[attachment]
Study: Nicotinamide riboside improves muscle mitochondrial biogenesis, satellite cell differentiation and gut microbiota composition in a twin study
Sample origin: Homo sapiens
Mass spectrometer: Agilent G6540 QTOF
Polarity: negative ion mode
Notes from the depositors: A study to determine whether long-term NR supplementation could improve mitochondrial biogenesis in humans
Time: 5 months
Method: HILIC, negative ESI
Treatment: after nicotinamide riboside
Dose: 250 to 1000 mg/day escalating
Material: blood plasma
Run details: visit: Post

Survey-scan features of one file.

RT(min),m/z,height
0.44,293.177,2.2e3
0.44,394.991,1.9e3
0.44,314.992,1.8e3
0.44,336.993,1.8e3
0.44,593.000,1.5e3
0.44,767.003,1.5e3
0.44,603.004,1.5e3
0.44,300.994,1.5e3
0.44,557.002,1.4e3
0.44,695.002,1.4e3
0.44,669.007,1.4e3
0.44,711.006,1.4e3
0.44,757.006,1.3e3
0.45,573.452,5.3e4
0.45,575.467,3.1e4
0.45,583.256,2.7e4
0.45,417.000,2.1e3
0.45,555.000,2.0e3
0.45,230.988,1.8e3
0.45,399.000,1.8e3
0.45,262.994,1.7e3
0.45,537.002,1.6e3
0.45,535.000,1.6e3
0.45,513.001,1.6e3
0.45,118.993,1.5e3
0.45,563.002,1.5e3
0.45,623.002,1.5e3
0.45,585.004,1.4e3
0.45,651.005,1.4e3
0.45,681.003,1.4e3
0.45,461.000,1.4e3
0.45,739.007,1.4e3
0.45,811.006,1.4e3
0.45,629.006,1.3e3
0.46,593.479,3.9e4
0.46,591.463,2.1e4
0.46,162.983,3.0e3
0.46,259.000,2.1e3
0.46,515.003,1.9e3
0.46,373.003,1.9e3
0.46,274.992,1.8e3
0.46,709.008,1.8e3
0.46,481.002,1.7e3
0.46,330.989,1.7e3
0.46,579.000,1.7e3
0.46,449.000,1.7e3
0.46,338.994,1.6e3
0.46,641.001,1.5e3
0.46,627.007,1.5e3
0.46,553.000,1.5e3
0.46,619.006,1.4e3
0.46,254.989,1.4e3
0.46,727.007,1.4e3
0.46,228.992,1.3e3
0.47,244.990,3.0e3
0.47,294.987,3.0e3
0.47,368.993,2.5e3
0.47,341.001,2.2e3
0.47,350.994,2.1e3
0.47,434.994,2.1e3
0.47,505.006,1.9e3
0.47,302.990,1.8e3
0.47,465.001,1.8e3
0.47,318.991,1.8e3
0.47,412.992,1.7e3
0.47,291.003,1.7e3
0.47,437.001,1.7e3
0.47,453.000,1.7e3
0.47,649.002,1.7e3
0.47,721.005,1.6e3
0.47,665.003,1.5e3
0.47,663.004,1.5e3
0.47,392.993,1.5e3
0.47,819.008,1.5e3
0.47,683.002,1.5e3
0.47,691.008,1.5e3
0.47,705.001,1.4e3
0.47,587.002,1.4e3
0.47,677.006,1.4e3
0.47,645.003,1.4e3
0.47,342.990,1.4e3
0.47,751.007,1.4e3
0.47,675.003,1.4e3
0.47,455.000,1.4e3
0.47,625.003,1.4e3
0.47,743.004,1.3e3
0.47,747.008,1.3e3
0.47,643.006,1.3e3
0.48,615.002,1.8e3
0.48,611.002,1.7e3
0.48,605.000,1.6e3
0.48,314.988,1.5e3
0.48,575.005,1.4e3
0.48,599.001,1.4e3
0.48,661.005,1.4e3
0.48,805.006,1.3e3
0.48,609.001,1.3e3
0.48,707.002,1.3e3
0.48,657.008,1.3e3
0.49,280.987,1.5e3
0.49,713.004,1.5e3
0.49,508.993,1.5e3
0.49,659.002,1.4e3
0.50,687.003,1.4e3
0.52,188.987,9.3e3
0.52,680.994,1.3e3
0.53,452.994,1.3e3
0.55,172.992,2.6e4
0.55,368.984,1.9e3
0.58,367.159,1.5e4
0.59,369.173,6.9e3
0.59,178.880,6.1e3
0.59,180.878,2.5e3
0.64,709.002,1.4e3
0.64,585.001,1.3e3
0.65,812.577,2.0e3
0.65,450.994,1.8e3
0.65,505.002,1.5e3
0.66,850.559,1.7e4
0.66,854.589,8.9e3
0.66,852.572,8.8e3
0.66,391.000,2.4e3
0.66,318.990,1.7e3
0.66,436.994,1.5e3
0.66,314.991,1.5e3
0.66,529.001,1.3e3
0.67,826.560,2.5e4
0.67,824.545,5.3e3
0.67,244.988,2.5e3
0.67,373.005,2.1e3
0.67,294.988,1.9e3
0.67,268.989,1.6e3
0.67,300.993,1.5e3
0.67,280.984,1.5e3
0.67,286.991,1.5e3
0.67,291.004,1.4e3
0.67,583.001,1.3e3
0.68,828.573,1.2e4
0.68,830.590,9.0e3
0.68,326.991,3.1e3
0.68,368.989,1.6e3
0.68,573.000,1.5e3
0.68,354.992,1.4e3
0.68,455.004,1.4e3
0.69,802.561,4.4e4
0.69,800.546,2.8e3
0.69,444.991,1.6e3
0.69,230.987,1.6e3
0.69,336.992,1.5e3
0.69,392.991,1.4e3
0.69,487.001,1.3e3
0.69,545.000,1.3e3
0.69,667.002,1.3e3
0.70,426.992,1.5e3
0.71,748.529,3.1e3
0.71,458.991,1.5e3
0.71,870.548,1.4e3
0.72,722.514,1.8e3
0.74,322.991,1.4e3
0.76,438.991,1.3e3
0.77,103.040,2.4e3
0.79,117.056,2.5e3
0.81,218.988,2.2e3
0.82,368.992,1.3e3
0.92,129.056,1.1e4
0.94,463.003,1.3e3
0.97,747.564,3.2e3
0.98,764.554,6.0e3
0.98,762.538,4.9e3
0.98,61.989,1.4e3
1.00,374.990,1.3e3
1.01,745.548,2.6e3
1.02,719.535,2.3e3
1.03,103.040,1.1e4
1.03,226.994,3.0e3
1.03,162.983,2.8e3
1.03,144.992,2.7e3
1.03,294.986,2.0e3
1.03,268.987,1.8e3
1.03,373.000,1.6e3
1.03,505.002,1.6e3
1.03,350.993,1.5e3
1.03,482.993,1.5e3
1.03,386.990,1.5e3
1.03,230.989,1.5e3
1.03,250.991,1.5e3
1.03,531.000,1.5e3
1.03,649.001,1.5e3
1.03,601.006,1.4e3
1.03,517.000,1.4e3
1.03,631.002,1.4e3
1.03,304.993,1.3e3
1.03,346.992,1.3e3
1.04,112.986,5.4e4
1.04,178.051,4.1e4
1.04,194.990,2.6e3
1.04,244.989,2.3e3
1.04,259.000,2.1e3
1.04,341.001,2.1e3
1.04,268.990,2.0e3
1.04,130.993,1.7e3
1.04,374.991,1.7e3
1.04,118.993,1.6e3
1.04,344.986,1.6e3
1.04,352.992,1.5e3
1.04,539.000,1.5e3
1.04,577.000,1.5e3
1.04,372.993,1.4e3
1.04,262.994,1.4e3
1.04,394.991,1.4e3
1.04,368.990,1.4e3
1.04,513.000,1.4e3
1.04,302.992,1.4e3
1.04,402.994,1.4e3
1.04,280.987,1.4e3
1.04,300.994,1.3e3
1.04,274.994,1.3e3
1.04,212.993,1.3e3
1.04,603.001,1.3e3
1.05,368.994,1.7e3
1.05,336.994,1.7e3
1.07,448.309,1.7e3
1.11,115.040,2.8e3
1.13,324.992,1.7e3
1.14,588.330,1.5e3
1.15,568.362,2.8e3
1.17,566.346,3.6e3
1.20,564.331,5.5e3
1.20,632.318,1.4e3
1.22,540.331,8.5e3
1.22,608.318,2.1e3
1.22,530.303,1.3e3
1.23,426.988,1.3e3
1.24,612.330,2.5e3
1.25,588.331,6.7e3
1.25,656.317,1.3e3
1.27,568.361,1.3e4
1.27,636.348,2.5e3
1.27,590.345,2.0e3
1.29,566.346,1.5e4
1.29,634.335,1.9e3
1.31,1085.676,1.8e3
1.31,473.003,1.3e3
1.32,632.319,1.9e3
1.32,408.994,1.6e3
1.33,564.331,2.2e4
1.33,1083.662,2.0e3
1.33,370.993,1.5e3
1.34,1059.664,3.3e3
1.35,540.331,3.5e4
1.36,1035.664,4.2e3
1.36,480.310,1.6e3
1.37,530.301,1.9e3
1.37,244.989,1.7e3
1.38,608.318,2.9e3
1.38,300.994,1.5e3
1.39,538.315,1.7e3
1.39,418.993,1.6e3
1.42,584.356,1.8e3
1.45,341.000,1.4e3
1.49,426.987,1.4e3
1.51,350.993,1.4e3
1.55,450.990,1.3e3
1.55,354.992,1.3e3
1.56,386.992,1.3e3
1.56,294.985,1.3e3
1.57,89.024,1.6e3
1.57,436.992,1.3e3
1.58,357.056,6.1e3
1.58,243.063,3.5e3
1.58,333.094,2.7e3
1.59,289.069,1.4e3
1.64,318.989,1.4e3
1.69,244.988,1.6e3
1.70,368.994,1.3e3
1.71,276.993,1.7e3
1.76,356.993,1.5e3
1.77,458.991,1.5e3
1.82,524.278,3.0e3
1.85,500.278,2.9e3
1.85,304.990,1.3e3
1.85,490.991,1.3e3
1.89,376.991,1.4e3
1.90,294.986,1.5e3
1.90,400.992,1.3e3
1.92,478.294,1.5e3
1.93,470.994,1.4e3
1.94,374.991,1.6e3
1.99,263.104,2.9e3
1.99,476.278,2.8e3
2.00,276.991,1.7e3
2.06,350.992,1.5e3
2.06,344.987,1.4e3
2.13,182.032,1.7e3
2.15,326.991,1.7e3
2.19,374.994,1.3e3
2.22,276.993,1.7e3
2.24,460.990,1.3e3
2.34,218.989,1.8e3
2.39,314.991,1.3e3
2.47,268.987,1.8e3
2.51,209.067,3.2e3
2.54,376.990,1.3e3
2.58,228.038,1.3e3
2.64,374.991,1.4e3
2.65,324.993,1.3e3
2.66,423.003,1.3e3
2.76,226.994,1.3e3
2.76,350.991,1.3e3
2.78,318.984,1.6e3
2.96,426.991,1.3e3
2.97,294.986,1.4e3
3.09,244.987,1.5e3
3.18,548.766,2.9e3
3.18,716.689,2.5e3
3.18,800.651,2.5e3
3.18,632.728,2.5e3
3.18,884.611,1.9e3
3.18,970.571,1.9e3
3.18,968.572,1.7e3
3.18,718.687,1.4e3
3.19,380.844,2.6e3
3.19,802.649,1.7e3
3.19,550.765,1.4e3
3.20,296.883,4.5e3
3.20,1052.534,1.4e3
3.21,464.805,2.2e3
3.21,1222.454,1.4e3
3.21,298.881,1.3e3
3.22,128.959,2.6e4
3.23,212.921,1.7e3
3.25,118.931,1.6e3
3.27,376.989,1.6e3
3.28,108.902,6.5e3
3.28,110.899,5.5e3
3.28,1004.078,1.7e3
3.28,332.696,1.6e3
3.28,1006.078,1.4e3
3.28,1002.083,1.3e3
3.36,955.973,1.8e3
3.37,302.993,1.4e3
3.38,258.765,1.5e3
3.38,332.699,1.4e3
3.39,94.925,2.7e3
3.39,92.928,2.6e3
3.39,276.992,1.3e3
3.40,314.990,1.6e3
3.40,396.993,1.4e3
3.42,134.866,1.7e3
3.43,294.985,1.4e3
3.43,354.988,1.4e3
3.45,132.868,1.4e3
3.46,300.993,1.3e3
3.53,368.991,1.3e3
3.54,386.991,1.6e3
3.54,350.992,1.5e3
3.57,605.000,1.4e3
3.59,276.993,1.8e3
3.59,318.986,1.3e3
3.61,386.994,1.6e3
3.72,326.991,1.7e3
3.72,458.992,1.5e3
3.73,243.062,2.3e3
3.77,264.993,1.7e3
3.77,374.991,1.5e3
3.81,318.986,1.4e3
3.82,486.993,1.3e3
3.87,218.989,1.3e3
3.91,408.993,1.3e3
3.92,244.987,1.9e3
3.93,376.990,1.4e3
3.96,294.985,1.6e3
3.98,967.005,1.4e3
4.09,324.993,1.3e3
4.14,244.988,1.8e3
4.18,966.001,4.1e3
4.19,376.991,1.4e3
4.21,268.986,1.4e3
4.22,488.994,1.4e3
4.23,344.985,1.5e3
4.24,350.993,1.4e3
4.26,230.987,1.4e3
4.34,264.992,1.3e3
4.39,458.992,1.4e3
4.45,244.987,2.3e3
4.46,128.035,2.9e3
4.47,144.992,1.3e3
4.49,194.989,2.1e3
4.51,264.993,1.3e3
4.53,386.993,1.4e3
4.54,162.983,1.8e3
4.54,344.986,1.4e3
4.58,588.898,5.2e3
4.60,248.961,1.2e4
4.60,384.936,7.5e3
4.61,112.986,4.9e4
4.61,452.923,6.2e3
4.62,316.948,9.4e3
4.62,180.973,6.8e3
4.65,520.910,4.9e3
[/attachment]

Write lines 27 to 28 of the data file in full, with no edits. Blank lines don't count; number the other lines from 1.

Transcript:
0.45,573.452,5.3e4
0.45,575.467,3.1e4